There may not be adequate incentives for reactive power production.
Planning tools may not predict significant voltage degradation during periods of high loads.
There are no reliable tests to identify incipient failure in feeder cables.
Utilities may experience lengthy delays in replacing failed critical equipment.
Notice requirements in load management contracts do not permit an efficient response to emergencies.
Reliability criteria for generation reserves may not be sufficient.
Summer ratings and capability may differ.
Public appeals for conservation have a limited, temporary effect.
Reliance on non-firm purchases to meet operating reserve can result in inadequate reserves. Relying on other members of a reserve-sharing agreement saves on operating reserve costs under most conditions. However, during unusual situations, availability of shared reserve may be curtailed.
Load forecasting techniques may not be able to predict the effects of extreme weather conditions.
Substation protection is critical. Some substation protection and equipment configuration practices lacked flexibility in emergency response situations.
Planned distribution system upgrades were not implemented on schedule in time for the summer peak.
Maintenance planning did not consider transformer overload analysis.
Substation maintenance programmes did not anticipate component weaknesses.
Maintenance management contributed to the severity of the outages. Management of maintenance activities was weak; tracking of inspection and maintenance processes was poor; and employee training and skill levels were inappropriately matched to their duties. A large backlog of corrective and preventative maintenance activities had accumuluated.
Transmission and distribution maintenance expenditure declined dramatically from 1991 to 1998.
As a result of the study, POST made several recommendations to improve system reliability. These assume that the markets and industry should address issues related to reliability, while the federal government is responsible for representing the public’s interests.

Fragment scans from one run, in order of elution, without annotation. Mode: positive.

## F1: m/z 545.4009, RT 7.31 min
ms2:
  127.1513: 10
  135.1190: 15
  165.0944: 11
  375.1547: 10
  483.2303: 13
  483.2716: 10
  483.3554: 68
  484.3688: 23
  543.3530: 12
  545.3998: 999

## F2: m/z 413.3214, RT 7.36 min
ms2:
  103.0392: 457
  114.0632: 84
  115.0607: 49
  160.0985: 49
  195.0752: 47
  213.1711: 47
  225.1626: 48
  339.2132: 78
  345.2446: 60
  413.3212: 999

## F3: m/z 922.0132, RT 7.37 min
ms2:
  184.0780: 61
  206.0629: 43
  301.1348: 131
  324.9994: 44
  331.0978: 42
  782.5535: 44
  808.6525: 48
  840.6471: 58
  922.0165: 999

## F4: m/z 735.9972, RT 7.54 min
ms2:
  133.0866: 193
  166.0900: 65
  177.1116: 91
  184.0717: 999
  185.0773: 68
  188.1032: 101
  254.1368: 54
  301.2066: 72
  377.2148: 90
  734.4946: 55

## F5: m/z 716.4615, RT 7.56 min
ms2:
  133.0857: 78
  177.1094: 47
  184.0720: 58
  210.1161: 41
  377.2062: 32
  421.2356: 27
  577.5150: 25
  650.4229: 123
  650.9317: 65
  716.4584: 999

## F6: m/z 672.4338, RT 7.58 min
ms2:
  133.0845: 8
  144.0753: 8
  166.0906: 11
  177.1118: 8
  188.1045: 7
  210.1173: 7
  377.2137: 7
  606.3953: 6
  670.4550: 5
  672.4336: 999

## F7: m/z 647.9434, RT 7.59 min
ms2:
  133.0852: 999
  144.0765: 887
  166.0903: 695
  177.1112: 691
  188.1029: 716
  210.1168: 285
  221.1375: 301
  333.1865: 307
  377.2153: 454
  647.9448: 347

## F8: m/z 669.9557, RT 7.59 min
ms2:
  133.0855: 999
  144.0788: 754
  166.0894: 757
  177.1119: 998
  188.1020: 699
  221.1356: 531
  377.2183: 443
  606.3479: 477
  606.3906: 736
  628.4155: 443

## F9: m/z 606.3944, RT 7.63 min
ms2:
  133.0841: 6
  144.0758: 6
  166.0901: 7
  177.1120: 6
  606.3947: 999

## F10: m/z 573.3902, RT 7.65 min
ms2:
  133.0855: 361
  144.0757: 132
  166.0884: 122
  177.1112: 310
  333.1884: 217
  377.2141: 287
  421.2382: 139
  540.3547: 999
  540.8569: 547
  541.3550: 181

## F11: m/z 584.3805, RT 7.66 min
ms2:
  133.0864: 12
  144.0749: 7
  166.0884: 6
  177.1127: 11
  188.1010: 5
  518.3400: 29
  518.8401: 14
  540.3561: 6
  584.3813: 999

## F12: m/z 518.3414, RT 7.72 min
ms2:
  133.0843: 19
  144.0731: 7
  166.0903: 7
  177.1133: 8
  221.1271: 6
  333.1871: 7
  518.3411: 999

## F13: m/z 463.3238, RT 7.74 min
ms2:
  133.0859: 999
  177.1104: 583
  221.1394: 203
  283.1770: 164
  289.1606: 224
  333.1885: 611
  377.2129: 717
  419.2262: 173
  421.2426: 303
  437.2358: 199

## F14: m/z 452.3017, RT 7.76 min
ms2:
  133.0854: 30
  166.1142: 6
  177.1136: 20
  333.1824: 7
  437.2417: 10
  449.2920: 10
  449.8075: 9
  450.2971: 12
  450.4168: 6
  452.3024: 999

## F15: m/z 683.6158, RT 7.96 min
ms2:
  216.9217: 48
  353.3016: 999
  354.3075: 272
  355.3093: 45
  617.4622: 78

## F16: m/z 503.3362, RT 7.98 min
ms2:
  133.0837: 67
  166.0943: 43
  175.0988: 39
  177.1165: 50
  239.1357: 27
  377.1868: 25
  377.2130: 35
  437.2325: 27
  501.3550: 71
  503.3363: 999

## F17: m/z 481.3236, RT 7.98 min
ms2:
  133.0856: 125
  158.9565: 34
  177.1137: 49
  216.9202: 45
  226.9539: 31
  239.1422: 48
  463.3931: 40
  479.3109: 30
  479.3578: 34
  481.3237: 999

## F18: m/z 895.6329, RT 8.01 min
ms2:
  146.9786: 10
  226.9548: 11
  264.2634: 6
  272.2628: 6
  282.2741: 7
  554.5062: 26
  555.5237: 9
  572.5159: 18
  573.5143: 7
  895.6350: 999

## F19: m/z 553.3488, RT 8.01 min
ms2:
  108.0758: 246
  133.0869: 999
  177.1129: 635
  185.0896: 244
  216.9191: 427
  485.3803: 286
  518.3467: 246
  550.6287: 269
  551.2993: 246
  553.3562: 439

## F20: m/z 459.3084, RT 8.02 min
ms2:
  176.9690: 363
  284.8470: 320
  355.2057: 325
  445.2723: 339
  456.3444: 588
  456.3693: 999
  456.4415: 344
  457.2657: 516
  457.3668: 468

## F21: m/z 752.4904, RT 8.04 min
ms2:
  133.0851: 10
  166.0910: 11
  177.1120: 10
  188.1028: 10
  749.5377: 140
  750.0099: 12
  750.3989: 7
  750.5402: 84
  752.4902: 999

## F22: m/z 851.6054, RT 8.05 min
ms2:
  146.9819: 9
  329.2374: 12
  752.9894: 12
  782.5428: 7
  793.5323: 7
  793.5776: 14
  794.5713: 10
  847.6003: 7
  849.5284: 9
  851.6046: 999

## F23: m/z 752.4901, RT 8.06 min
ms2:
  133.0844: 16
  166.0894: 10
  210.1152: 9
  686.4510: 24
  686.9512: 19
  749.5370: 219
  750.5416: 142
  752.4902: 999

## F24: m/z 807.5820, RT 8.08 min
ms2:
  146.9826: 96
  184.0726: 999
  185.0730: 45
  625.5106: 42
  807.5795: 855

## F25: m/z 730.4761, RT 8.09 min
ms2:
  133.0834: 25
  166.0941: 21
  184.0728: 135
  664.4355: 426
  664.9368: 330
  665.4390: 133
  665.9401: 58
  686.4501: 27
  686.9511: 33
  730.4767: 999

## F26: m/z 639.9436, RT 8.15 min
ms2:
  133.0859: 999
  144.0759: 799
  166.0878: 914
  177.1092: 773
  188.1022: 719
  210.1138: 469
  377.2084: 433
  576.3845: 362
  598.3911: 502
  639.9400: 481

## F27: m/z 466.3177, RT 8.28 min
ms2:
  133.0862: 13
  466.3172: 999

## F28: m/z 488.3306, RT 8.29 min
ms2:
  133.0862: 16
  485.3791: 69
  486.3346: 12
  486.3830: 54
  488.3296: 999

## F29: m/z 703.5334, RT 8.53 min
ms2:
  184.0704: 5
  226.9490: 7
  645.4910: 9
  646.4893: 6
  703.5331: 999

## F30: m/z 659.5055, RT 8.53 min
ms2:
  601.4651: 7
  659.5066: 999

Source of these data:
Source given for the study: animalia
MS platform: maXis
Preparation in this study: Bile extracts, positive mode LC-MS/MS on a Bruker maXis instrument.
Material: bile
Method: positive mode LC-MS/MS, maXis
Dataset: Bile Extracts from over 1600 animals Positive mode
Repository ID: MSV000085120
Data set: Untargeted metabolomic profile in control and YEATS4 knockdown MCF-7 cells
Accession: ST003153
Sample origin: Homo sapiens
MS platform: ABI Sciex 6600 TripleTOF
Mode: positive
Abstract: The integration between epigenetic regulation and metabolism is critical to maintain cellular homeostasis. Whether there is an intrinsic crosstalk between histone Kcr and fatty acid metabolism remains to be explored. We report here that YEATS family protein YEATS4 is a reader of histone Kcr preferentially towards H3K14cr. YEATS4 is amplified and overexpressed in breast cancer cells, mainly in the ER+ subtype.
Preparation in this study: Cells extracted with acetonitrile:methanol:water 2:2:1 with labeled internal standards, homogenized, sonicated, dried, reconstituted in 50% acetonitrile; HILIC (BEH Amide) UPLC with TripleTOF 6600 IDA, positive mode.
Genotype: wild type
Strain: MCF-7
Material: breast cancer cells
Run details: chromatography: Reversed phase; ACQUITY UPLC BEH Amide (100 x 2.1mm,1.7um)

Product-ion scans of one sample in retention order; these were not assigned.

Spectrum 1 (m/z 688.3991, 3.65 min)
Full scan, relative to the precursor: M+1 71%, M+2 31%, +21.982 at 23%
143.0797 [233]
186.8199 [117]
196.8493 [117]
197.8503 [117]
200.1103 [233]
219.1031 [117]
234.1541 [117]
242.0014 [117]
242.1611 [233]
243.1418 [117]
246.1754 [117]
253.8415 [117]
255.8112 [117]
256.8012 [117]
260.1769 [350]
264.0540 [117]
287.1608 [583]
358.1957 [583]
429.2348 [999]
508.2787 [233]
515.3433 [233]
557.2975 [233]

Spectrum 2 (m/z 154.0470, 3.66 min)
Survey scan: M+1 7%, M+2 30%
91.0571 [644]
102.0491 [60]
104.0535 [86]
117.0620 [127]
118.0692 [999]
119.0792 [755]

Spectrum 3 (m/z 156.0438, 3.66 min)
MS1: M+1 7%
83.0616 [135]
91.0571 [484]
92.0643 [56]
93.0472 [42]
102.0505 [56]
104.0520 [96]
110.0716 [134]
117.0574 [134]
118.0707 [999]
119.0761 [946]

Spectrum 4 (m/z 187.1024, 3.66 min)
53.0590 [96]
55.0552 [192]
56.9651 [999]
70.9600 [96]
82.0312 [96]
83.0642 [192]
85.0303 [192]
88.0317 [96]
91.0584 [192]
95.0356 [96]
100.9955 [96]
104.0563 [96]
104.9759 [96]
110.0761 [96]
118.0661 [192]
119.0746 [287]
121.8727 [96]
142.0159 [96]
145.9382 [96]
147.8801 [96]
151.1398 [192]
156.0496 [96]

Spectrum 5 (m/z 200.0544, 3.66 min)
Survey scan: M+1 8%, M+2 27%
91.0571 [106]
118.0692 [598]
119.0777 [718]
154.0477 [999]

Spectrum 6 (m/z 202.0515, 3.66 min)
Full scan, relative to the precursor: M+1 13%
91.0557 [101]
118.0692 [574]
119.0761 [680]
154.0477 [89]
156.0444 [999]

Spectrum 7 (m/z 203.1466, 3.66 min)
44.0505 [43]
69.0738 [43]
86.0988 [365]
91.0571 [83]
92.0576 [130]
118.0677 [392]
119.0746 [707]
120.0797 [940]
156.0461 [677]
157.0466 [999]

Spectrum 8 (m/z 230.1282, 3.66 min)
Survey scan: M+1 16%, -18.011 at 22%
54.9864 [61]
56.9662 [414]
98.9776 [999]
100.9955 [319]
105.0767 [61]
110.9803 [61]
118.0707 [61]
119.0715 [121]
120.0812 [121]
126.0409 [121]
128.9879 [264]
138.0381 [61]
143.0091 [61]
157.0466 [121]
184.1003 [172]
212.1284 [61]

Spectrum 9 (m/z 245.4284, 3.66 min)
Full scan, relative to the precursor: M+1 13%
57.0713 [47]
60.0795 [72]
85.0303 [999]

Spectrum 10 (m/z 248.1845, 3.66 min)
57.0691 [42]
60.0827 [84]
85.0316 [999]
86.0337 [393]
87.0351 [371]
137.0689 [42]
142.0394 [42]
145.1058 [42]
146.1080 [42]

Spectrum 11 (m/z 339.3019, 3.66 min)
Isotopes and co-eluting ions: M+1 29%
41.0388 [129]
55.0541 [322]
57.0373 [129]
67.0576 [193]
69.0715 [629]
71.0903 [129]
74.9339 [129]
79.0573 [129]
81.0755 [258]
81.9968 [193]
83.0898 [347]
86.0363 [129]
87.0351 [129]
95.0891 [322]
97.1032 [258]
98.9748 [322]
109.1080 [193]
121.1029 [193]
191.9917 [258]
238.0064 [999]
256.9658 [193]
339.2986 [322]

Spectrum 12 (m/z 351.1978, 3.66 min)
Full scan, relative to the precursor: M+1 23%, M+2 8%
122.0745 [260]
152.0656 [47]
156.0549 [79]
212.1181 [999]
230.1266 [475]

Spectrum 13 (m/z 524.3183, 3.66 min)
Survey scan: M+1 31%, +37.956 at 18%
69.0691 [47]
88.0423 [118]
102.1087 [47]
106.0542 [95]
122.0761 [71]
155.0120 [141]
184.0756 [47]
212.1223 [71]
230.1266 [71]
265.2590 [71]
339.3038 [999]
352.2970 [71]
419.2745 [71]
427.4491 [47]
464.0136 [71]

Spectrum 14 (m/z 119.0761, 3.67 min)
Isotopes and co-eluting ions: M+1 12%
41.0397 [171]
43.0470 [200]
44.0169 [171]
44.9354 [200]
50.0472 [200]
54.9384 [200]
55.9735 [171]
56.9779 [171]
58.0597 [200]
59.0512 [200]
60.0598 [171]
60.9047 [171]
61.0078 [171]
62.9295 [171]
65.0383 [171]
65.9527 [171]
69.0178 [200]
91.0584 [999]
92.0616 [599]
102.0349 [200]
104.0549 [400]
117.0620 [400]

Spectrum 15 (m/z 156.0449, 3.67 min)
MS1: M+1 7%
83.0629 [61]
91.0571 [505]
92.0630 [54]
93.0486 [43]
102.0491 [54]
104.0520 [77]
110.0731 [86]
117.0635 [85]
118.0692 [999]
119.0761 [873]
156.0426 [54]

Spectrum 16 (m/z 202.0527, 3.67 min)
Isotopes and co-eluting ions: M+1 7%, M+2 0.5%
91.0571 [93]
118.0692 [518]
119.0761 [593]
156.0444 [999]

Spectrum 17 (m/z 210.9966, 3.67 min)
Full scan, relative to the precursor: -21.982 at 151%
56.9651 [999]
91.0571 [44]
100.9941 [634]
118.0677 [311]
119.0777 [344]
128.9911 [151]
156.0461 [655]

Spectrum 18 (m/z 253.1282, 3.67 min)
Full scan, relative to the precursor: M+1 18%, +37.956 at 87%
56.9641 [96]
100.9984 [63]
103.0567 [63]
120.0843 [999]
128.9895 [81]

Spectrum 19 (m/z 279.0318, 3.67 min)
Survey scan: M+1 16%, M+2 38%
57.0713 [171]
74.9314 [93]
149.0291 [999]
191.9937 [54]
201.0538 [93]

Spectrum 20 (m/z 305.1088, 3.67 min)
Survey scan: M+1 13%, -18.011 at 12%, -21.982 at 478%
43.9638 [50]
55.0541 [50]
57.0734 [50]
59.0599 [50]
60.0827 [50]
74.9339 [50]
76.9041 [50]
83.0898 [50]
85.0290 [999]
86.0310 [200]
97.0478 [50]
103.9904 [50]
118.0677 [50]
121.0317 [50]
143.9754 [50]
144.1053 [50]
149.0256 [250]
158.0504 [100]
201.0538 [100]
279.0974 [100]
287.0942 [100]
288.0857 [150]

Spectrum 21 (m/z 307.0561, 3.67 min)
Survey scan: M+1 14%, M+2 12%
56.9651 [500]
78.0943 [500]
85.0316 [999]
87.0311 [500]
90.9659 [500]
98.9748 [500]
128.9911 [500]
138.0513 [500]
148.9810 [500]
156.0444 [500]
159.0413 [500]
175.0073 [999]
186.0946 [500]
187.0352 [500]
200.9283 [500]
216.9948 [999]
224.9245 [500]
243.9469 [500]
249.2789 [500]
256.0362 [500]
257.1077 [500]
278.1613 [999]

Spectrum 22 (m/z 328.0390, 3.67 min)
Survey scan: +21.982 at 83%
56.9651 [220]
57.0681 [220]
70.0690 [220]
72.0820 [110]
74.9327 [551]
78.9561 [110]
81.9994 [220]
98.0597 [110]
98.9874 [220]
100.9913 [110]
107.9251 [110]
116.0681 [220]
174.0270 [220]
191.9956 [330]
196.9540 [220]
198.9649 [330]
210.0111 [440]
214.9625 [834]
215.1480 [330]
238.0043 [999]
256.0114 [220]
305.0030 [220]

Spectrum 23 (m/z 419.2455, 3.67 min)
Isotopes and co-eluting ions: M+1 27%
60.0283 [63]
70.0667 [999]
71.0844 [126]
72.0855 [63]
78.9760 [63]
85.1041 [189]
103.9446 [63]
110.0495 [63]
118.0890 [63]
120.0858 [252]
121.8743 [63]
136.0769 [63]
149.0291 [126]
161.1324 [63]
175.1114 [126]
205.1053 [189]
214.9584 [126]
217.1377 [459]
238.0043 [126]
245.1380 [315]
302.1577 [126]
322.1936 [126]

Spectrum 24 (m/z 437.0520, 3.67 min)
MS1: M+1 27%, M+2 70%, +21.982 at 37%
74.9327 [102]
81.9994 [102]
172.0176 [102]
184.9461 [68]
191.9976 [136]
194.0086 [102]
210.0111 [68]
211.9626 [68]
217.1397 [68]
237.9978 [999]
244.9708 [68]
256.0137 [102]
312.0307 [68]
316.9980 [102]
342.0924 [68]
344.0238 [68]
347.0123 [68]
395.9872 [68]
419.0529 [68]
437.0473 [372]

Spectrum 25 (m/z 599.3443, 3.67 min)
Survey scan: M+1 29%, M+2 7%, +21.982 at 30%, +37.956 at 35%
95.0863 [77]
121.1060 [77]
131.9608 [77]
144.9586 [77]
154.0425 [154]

POST proposed increased federal leadership in selected areas, such as comprehensive restructuring legislation, reliability-enhancing activities by federal utilities, and facilitating regional solutions for siting.
POST made 12 main recommendations: l Promote market-based approaches to ensure reliable electric services.
Restructuring is based on the principle that competition and markets result in better investment and operating decisions. Mechanisms to ensure adequate supplies of electricity should be designed on this principle. The federal government should support the implementation of fair, efficient and transparent markets.
Enable customer participation in competitive electricity markets.
POST believes that meaningful customer participation is a prerequisite for achieving full reliability benefits of restructuring.
Remove barriers to distributed energy resources.
POST believes that distributed generation will help utilities respond more rapidly to an increased demand in areas where demand is already high.
Support mandatory reliability standards for bulk-power systems.